Trayvon Martin “played a huge role in his death,” one of the six jurors who acquitted George Zimmerman in the killing of the Miami Gardens teen said in an interview that aired Tuesday night.
“When George confronted him, he could have walked away and gone home,” Juror B37 told CNN’s Anderson Cooper. “He didn’t have to do whatever he did and come back and be in a fight.”
The juror conceded that Zimmerman had exercised bad judgment when he got out of his car to follow Trayvon, setting into motion the chain of events that led to the fatal shooting of the unarmed teen.
Zimmerman “started the ball rolling,” the juror said. “He could have avoided the whole situation by staying in the car.” But “when the end came to the end, he was justified in shooting Trayvon Martin,” the juror said, adding that she believed testimony from Zimmerman, who did not take the witness stand, would not have made a difference in the outcome of the case.
Juror B37 spoke to Cooper on Monday on the condition she would not be named. She appeared on the show obscured by a dark shadow.
All that is known about the woman comes from her pre-trial interviews. She is middle-aged, has two grown children, once had a license to carry a concealed weapon and worked for a chiropractor for 16 years.
The names of the six jurors, all women, will not become public record for several months. That doesn’t bar jurors from speaking out or revealing their identities if they choose.
On Monday, Juror B37 announced that she had inked a deal with a literary agent to write a book. She backed off her plans Tuesday, saying that the sequestration of the jury during the long trial had “shielded [her] from the depth of pain that exists among the general public over every aspect of this case.”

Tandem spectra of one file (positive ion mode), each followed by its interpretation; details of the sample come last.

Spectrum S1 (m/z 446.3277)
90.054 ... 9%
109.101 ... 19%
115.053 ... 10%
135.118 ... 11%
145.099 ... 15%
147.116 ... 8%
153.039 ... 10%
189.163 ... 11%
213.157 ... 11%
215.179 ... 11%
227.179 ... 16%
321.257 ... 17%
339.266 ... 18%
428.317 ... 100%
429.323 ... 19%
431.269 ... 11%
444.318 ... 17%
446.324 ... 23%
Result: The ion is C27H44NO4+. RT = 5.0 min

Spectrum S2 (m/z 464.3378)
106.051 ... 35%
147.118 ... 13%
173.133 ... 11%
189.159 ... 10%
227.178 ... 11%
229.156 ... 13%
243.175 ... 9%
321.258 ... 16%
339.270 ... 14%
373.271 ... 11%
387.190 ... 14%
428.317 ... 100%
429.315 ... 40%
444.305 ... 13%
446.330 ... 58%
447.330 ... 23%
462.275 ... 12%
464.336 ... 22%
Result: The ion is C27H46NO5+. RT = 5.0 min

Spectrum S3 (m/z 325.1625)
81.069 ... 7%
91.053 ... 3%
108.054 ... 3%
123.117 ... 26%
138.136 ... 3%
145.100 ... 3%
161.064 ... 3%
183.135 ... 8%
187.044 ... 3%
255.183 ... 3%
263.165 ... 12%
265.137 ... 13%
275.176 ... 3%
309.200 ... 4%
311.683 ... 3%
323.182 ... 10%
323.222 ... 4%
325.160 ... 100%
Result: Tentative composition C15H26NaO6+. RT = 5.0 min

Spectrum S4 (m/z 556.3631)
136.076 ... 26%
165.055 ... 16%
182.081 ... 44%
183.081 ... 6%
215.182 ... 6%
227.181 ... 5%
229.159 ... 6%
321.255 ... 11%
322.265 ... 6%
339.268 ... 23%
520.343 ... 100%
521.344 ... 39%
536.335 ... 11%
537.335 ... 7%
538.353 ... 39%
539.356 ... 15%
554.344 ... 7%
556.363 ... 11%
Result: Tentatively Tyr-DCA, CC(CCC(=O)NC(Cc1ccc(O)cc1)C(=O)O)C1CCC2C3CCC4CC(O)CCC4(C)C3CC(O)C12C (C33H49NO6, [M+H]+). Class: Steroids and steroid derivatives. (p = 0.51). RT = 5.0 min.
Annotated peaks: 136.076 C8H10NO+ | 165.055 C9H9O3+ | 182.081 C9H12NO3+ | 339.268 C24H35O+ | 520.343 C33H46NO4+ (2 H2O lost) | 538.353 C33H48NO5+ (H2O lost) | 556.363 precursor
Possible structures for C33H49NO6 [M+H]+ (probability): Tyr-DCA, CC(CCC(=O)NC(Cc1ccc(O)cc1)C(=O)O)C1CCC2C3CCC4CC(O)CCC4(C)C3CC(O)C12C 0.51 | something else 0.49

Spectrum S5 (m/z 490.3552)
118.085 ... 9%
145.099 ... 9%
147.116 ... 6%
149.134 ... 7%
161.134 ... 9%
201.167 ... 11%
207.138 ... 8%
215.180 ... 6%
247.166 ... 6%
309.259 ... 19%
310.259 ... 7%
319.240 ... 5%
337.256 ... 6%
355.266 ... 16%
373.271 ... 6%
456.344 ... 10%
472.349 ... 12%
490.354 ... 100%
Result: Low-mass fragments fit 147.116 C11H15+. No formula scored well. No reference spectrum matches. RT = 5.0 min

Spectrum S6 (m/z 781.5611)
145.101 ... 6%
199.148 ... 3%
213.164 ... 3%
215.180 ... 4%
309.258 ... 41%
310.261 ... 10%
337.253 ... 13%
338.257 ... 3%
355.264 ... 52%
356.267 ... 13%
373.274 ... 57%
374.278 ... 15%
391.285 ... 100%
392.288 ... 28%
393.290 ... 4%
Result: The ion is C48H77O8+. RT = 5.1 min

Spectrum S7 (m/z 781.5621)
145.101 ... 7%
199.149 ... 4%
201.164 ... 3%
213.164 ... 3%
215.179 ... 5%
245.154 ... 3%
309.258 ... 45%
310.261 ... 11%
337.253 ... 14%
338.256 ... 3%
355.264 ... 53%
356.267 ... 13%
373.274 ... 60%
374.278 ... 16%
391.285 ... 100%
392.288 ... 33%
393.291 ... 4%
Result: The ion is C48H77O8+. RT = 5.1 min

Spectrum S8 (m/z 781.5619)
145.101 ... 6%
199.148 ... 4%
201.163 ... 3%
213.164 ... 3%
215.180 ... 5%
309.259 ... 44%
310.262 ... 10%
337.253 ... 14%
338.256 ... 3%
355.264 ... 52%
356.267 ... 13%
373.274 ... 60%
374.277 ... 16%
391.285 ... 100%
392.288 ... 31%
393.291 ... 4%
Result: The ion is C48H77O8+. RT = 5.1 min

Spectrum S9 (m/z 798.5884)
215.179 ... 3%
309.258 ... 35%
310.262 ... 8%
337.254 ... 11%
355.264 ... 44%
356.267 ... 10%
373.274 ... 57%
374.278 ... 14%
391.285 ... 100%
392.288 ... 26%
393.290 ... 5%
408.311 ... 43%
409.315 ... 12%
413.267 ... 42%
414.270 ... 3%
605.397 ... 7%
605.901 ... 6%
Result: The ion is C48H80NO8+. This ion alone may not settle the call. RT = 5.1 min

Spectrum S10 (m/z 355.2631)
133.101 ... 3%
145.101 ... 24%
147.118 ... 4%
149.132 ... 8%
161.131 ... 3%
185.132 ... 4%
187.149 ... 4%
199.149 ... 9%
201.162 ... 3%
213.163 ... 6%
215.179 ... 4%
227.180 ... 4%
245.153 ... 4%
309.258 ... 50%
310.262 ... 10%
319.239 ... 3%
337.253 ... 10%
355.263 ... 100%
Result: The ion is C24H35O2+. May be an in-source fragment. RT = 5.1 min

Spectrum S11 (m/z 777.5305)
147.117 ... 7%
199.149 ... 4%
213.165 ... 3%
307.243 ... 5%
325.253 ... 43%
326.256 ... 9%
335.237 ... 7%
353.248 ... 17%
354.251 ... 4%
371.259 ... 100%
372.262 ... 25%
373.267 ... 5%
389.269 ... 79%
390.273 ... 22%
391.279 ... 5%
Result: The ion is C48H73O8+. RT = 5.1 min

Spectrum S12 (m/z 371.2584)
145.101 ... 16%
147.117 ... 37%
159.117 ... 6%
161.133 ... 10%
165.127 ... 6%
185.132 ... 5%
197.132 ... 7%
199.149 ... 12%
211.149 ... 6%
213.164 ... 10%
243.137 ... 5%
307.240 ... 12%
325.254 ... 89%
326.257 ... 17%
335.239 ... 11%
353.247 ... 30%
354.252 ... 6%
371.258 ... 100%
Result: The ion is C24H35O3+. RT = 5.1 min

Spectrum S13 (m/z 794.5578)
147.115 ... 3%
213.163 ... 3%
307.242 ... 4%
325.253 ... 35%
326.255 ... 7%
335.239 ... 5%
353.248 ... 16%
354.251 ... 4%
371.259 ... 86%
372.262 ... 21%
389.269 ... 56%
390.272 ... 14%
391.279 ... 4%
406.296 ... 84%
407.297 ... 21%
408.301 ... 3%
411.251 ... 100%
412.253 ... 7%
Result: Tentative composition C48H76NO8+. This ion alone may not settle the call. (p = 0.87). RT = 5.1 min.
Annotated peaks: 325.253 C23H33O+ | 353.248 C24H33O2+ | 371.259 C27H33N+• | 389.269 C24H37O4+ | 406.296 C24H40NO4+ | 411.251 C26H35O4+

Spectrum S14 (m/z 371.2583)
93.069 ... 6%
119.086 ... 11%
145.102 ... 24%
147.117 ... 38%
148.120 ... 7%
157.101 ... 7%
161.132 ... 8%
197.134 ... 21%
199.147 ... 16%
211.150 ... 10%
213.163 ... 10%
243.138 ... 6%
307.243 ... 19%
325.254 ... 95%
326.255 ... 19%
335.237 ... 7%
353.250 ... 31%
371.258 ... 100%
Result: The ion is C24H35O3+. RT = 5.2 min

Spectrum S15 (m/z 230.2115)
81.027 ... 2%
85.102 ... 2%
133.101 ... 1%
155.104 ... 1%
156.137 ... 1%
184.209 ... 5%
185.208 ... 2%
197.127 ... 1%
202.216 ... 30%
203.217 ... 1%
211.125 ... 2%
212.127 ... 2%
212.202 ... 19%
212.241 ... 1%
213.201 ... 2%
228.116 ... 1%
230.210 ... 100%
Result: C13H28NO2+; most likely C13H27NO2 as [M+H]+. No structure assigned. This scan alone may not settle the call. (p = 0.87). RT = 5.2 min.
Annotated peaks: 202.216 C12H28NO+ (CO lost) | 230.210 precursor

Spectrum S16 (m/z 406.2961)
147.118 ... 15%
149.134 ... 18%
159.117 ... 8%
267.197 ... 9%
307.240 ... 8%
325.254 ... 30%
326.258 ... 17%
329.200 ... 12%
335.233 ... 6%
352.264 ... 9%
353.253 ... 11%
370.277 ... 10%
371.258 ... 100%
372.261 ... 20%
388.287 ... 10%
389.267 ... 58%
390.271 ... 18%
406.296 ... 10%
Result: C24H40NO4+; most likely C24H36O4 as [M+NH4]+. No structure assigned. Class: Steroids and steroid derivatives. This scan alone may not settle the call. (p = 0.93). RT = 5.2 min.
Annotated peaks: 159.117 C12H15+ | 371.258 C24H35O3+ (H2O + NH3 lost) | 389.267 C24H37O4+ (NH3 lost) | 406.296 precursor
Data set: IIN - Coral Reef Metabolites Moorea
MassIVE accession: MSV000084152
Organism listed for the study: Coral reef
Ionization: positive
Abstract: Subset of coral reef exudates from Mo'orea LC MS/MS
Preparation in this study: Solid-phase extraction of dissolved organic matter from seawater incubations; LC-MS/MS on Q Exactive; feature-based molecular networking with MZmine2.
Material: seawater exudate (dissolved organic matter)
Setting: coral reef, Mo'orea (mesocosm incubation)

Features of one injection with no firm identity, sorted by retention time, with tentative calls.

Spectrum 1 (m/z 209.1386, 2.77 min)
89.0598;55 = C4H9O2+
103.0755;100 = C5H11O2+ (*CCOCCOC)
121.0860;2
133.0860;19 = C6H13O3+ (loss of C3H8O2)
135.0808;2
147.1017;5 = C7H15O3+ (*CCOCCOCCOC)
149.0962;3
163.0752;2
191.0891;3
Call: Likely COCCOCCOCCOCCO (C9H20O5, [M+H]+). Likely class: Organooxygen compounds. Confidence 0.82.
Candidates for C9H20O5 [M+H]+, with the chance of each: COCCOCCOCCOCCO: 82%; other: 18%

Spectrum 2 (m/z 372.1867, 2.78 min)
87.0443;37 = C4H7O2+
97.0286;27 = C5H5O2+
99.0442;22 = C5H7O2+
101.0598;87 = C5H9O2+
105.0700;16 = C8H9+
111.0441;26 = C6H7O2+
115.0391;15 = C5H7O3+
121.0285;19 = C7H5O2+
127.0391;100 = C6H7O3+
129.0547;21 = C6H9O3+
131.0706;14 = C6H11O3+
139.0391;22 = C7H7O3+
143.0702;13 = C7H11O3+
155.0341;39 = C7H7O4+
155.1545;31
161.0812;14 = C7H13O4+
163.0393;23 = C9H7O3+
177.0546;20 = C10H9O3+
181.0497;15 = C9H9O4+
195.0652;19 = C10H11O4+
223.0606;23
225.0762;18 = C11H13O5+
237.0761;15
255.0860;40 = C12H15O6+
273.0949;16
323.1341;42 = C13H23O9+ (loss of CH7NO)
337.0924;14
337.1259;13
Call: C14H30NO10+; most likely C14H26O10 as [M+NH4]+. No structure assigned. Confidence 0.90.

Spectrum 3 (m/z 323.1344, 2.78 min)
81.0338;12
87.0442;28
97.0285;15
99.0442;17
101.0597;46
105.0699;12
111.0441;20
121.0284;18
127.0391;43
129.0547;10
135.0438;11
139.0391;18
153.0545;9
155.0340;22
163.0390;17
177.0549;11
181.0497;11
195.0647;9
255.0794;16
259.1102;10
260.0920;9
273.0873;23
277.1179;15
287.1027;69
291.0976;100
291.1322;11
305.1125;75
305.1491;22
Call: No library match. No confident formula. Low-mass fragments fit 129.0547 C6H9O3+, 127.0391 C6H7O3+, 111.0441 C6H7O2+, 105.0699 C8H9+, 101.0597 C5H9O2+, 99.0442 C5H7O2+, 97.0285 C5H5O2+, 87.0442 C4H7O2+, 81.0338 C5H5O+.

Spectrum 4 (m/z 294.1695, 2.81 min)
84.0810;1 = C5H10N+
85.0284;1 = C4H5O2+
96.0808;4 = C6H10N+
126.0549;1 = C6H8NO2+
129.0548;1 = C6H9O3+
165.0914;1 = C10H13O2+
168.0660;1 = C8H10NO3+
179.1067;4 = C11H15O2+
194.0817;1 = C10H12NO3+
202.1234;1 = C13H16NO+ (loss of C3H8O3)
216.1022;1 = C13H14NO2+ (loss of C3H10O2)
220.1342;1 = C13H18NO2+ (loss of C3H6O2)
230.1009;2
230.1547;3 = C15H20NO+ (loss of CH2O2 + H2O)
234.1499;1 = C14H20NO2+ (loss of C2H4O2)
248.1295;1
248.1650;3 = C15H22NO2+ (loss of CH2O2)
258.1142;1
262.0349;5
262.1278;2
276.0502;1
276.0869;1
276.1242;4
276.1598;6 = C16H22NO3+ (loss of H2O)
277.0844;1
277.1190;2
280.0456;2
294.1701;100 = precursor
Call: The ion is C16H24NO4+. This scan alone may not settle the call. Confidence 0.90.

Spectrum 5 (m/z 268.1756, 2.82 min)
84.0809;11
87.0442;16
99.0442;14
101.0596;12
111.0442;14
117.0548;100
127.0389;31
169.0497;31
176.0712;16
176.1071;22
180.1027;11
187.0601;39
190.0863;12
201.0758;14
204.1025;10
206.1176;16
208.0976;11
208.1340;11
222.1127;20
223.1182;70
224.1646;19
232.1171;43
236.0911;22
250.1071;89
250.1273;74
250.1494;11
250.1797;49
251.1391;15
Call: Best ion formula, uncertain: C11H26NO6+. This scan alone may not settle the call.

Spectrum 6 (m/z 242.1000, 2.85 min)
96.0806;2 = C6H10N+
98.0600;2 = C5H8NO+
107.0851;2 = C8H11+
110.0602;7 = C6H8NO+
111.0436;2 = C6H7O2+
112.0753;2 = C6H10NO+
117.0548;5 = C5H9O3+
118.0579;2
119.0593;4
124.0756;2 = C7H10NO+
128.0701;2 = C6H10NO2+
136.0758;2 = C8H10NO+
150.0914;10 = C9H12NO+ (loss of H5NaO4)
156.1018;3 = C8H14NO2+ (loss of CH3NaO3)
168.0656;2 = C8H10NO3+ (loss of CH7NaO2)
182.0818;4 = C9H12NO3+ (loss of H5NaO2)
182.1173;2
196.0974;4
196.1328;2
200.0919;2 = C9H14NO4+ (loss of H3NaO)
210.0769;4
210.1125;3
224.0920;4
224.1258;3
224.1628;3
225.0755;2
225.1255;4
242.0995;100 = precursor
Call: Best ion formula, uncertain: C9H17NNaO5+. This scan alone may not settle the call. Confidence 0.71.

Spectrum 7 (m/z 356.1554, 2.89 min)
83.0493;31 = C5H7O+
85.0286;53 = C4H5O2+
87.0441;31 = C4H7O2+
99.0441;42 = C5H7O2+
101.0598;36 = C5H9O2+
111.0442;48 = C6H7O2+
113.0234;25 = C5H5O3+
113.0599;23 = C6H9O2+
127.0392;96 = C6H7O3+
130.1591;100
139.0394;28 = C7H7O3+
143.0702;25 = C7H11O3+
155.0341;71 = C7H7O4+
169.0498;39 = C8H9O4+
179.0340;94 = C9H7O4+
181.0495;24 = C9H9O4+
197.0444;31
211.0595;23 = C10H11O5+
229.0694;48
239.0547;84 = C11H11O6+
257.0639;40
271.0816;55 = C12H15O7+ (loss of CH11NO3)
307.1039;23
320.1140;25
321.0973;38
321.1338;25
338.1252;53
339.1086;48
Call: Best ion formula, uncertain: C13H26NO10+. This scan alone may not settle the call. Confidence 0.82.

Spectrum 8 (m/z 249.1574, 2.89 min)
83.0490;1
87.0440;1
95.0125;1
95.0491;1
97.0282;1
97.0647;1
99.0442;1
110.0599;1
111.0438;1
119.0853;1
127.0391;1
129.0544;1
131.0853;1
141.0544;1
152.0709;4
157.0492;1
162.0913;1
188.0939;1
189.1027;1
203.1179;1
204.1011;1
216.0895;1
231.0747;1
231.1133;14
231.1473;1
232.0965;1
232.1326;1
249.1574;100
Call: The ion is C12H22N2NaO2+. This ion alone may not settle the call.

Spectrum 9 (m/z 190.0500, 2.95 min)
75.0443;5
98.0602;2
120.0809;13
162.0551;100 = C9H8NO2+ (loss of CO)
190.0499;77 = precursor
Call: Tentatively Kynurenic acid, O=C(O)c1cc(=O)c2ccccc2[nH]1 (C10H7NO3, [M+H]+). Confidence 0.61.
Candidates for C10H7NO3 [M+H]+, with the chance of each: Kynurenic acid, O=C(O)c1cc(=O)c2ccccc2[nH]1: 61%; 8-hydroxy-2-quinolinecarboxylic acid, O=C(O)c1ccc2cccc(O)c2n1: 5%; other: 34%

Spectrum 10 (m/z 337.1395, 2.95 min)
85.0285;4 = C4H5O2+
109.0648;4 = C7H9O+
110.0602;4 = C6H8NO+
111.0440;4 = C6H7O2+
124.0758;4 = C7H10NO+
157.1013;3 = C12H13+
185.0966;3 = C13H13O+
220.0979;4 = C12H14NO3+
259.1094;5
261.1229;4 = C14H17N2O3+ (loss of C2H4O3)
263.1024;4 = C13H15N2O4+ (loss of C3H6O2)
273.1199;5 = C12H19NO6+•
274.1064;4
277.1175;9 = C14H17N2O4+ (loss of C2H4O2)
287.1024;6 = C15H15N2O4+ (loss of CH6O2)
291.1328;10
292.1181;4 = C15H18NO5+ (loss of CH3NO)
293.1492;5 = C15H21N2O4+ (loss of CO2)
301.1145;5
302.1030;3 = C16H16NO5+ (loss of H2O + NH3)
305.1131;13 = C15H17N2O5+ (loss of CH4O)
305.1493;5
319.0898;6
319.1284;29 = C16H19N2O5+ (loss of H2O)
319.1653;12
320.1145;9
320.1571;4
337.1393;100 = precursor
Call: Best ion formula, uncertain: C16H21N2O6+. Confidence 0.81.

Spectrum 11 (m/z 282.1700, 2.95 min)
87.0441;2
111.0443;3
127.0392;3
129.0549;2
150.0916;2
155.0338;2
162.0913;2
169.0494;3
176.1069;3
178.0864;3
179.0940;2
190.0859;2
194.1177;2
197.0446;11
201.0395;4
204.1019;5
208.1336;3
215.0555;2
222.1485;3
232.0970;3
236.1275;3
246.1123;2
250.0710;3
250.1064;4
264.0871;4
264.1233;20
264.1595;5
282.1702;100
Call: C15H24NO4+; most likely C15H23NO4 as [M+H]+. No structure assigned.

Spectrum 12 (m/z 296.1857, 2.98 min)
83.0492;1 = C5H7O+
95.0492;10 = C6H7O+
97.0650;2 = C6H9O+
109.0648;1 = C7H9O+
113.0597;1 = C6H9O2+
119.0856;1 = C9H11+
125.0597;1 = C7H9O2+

Speaking to CNN’s Cooper, the juror said she felt as if she had gotten to know Zimmerman. She called the defendant by his first name and said she knew what motivated him.
By contrast, the juror said she knew little about Trayvon.
“We basically had no information about what kind of a boy Trayvon was and what he did,” she said. “We know where he went to school. That was about it — and that he lived in Miami.”
When asked what she would say to Trayvon’s parents, the juror responded: “I would say, I’m terribly sorry for your loss. It’s a tragedy…. I didn’t know him, but I felt their pain because of his death.”
Fighting back tears, she added: “I felt bad that we couldn’t give them the verdict that they wanted. But legally, we couldn’t do that.”
The CNN interview also raised new questions about the role Florida’s Stand Your Ground law played in the jury deliberations.
Under the 2005 self-defense law, a person may use deadly force if the person “reasonably believes” he or she is in a life-threatening situation — and has no obligation to attempt to retreat from the threat.
Zimmerman waived his right to a Stand Your Ground hearing before trial, and did not invoke is as part of the defense strategy. But it was included in the jury instructions.
In the portion of the interview that aired Monday, Juror B37 said she and the other five members believed Trayvon was the aggressor in the Feb. 26, 2012, confrontation. The remarks that aired Tuesday, however, were more nuanced.